Identification, Images, & Information
For Insects, Spiders & Their Kin
For the United States & Canada
Clickable Guide
Moths Butterflies Flies Caterpillars Flies Dragonflies Flies Mantids Cockroaches Bees and Wasps Walkingsticks Earwigs Ants Termites Hoppers and Kin Hoppers and Kin Beetles True Bugs Fleas Grasshoppers and Kin Ticks Spiders Scorpions Centipedes Millipedes



Family Meloidae - Blister Beetles

Something near Nemognatha - Zonitis vittigera Striped Blister Beetle? - Epicauta vittata Orange-legged black blister beetle - Lytta aenea Meloe - female Oil beetle - Meloe - male Insects  - Lytta nuttalli - male - female Blister Beetle - Nemognatha Meloid - Meloe
Kingdom Animalia (Animals)
Phylum Arthropoda (Arthropods)
Subphylum Hexapoda (Hexapods)
Class Insecta (Insects)
Order Coleoptera (Beetles)
Suborder Polyphaga
No Taxon (Series Cucujiformia)
Superfamily Tenebrionoidea
Family Meloidae (Blister Beetles)
Explanation of Names
Meloidae Gyllenhaal 1810
the common name refers to the ability of causing skin blisters
~410 spp. in 22 genera of 3 subfamilies in our area, ~3000 spp. in 120 genera of 4 subfamilies worldwide(1)(2)
Overview of our fauna
Family Meloidae
Subfamily Meloinae
Tribe Lyttini Lytta
Tribe Meloini Meloe
Incertae sedis Spastonyx
Subfamily Nemognathinae
3‒70 mm(3), typically 10‒20 mm
Key to New World genera in(4)Overview of FL fauna (Selander & Fasulo 2010)(5)
Short-winged forms
worldwide, with greatest diversity in arid/semiarid areas (in our area, sw. US)(1)
For larval food, most use the provisions and brood of native ground-nesting bees (esp. Megachilidae & Andrenidae); several genera (in our area, Epicauta & Linsleya) use grasshopper eggs (Acridoidea)(6). Adults feed on leaves and flowers of several families, incl. Asteraceae, Fabaceae, and Solanaceae(1)
Life Cycle
Life cycle is hypermetamorphic, takes from 30 days to 3 yrs. Larvae are parasitoids. Eggs are laid in batches in soil near nests of hosts, sometimes in nest, or on stems/foliage/flowers. First instar larvae (triungulins) are active, have well-developed legs and antennae, and search for hosts. Later instars tend to have reduced legs and be less active. There is a coarctate (pseudopupal) stage, which is usually how the larvae overwinter.(1)(7)
Triungulins of some meloids, e.g. Meloe, aggregate and attract male bees with chemicals (Saul-Gershenz & Millar 2006)
Rubbing or squashing blister beetles may cause them to exude hemolymph which contains cantharidin, a blistering compound. Ingestion of beetles can be fatal. Epicauta occidentalis can be a problem for livestock as they get caught in with the alfalfa feed. Several other Epicauta and Meloe spp. may also be present in alfalfa. (Capinera et. al. 1985)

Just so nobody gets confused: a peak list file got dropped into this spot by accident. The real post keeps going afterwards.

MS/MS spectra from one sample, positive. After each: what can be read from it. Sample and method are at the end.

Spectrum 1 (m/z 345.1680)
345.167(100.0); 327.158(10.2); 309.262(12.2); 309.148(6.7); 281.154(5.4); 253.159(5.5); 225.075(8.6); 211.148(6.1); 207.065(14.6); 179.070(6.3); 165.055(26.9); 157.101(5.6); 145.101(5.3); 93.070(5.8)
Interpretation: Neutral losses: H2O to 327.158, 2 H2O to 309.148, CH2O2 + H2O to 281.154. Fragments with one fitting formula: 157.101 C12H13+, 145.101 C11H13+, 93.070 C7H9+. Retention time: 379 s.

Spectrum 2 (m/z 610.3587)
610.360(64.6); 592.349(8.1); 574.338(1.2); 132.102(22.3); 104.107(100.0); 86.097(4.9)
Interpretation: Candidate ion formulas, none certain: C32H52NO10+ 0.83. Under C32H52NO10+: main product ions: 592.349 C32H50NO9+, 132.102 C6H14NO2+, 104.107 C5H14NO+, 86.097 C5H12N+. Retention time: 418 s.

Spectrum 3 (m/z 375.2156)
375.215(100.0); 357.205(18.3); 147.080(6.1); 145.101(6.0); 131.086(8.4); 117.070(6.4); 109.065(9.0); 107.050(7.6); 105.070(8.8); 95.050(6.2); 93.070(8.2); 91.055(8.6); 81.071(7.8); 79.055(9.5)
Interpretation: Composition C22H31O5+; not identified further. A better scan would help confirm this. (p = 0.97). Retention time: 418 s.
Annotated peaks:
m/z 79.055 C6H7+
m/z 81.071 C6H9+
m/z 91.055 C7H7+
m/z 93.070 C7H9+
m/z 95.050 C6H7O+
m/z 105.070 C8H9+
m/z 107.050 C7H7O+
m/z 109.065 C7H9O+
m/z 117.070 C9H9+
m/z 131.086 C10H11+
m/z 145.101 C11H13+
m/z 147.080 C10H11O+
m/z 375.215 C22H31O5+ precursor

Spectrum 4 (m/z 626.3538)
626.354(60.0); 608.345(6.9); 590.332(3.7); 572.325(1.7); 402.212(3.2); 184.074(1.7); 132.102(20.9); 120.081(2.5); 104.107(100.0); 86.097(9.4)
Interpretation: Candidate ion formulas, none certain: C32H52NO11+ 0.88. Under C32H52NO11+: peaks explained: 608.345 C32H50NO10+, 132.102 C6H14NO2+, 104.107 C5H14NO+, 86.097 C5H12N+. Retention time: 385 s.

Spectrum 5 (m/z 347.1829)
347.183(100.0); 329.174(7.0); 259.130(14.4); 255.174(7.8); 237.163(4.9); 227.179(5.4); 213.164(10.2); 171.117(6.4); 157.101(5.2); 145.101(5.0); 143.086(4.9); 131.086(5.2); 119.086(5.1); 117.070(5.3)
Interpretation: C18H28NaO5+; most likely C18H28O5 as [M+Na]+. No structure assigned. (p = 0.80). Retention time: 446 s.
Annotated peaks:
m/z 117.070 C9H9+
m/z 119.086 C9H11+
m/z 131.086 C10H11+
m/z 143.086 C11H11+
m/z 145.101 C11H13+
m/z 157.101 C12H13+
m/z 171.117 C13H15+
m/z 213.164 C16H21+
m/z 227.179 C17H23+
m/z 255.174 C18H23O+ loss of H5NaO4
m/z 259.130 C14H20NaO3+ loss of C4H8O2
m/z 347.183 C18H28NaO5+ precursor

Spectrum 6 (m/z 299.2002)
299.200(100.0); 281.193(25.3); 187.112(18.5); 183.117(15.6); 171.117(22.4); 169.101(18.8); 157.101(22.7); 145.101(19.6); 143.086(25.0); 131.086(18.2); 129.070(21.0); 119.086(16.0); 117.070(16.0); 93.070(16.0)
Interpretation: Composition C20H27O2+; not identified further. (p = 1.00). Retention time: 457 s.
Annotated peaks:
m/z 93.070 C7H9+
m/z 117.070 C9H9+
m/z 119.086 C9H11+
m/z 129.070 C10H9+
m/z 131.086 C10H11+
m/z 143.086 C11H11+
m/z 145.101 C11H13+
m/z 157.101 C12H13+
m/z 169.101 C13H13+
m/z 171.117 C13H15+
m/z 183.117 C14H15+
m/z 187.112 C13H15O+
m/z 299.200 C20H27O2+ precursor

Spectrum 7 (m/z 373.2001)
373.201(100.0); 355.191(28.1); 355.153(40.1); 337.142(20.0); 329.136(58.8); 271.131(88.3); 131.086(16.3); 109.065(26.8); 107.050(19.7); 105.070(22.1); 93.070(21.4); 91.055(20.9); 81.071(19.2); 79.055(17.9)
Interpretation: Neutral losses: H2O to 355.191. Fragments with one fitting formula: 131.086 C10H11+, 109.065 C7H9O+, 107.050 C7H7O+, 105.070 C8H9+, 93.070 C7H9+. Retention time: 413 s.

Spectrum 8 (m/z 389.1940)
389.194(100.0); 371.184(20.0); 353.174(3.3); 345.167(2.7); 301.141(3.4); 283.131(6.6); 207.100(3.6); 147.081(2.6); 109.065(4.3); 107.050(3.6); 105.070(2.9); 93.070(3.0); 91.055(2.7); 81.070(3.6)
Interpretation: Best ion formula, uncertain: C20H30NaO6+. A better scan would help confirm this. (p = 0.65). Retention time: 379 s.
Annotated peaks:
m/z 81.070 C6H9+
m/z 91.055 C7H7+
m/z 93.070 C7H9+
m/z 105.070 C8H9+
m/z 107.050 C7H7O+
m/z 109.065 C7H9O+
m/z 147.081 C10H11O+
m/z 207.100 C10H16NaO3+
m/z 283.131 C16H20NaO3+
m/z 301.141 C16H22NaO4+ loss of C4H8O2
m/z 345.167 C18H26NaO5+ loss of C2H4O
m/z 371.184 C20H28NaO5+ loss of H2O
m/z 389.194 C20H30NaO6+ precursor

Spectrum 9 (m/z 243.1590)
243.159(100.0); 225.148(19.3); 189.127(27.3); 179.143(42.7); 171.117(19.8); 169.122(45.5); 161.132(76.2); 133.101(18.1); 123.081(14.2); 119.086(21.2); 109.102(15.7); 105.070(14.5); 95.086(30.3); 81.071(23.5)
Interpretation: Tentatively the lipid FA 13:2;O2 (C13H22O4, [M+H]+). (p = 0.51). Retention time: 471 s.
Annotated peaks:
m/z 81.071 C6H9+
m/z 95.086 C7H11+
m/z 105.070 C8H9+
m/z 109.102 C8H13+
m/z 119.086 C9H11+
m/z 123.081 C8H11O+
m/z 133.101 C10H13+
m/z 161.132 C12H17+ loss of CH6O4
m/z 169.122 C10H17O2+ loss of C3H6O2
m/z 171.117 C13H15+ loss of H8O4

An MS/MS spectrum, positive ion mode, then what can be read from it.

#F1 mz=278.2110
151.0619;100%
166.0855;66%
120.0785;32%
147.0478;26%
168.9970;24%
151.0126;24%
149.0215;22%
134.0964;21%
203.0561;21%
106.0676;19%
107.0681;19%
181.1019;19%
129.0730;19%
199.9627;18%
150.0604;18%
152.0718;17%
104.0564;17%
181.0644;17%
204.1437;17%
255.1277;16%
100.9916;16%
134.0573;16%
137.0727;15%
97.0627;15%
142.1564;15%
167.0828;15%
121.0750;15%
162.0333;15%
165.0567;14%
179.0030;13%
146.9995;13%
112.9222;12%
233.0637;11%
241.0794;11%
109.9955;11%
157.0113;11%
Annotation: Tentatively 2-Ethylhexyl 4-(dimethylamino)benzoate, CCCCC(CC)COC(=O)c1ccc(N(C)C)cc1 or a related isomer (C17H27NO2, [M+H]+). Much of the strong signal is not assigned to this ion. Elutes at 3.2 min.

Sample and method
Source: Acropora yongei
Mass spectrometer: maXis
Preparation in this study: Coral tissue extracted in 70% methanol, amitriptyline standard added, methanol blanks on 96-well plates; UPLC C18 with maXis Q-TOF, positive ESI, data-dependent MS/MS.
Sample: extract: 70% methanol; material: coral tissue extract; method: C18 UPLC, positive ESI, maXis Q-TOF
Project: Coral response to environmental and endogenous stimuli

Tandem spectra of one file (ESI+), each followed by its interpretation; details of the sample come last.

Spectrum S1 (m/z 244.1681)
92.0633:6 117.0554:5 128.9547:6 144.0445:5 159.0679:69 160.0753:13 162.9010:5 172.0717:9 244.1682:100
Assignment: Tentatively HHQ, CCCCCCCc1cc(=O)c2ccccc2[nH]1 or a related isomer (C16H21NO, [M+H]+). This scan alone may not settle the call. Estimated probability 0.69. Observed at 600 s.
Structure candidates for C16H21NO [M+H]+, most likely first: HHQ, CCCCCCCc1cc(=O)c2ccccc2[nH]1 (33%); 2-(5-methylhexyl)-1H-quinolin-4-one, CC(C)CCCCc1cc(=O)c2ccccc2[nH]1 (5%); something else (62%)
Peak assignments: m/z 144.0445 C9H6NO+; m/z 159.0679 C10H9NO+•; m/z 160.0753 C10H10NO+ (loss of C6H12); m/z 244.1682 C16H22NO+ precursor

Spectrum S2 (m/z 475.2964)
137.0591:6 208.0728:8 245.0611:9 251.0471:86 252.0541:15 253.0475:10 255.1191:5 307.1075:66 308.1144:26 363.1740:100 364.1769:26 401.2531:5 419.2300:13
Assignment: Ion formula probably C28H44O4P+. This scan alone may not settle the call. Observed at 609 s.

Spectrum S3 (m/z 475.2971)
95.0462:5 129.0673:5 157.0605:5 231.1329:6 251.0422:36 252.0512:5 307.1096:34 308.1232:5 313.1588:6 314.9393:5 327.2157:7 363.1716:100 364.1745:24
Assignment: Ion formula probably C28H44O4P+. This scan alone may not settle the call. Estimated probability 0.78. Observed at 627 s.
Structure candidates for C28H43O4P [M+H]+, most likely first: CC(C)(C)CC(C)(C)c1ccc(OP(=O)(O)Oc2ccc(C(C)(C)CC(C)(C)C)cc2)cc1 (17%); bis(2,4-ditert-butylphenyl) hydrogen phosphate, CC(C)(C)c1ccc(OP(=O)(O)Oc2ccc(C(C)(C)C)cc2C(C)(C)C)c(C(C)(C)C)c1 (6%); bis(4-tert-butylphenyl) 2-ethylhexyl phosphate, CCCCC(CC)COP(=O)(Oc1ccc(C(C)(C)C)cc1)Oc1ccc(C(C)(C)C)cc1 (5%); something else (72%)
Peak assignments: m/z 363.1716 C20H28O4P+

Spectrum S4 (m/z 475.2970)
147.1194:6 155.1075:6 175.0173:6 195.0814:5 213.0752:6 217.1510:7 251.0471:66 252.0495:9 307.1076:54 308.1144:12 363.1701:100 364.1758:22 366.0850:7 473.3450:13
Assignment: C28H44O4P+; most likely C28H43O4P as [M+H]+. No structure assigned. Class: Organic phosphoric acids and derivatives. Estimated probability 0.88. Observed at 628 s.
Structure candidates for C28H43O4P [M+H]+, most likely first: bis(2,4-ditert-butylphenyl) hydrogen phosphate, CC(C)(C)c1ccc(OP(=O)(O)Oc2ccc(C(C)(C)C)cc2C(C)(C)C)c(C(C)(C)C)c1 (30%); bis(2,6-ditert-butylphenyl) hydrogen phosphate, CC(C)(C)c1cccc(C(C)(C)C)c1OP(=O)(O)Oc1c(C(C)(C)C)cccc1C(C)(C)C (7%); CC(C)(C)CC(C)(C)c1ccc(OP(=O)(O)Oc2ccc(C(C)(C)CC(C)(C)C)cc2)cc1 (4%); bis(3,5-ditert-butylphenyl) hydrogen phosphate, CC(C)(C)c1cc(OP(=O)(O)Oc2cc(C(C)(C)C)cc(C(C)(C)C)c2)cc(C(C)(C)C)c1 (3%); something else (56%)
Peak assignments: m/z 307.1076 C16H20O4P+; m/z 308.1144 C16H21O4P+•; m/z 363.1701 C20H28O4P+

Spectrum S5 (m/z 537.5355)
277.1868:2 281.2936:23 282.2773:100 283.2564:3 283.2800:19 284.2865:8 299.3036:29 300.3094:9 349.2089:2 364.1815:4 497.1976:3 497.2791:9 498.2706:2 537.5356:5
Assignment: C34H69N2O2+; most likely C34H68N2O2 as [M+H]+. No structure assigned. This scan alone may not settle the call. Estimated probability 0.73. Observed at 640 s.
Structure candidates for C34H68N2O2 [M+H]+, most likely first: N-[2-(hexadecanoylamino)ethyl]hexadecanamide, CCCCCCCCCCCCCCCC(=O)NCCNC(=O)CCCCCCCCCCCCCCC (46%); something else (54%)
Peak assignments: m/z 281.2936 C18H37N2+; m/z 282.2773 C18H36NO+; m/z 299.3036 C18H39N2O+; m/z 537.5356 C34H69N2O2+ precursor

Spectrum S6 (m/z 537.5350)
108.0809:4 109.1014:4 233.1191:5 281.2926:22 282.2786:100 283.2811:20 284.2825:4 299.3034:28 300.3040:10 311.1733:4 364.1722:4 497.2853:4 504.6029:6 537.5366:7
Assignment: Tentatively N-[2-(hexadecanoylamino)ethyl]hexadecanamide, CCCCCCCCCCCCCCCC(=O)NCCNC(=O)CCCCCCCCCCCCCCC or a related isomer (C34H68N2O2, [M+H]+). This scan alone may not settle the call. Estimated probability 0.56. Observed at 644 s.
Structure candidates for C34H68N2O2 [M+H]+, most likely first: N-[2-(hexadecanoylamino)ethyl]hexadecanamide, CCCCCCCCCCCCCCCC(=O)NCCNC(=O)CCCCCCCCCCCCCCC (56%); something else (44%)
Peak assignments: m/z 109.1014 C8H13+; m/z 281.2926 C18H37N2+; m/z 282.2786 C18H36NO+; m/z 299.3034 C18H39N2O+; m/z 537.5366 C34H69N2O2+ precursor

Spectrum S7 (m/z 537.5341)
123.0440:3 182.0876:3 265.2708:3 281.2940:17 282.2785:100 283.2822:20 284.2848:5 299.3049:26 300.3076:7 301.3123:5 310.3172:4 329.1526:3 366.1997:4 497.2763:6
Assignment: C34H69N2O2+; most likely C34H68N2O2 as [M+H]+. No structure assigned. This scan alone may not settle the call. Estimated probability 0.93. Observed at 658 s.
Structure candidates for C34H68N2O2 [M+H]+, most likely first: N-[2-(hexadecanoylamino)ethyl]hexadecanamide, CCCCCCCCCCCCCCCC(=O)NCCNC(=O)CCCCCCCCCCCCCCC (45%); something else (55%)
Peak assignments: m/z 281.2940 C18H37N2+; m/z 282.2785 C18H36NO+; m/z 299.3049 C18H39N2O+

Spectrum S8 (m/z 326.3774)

Males of some other beetles (notably, Pedilus and some Anthicidae) seek out blister beetles, lick off the exuded cantharidin, and use the agent to impress females; the cantharidin is transferred to the female with the sperm during mating. The laid eggs are coated with cantharidin to protect from predators. Some plant bugs (e.g. Aoplonema) are also attracted to meloid beetles. (based on Jim McClarin's comment)
See Also
Cantharidae have flat elytra · Oedemeridae have no "neck" · Pyrochroidae · Ripiphoridae and Cleridae also have bee-parasitizing triungulins
Internet References
Texas Meloidae (Quinn 2015)
Works Cited
1.American Beetles, Volume II: Polyphaga: Scarabaeoidea through Curculionoidea
Arnett, R.H., Jr., M. C. Thomas, P. E. Skelley and J. H. Frank. (eds.). 2002. CRC Press LLC, Boca Raton, FL.
2.Order Coleoptera Linnaeus, 1758. In: Zhang Z.-Q. (ed.) Animal biodiversity: An outline of higher-level classification...
Ślipiński S.A., Leschen R.A.B., Lawrence J.F. 2011. Zootaxa 3148: 203–208.
3.The Meloidae (Coleoptera) of Wisconsin
Marschalek D.A., Young D.K. 2015. Zootaxa 4030: 1‒89.
4.The New World genera of Meloidae (Coleoptera): a key and synopsis
Pinto J.D., Bologna M.A. 1999. J. Nat. Hist. 33: 569‒620.
5.University of Florida: Featured Creatures
6.Blister beetles (Coleoptera: Meloidae) of Wisconsin: distribution and ecology
Marschalek D.A. 2013. University of Wisconsin - Madison. PhD dissertation. viii+349 pp.
7.Peterson Field Guides: Beetles
Richard E. White. 1983. Houghton Mifflin Company.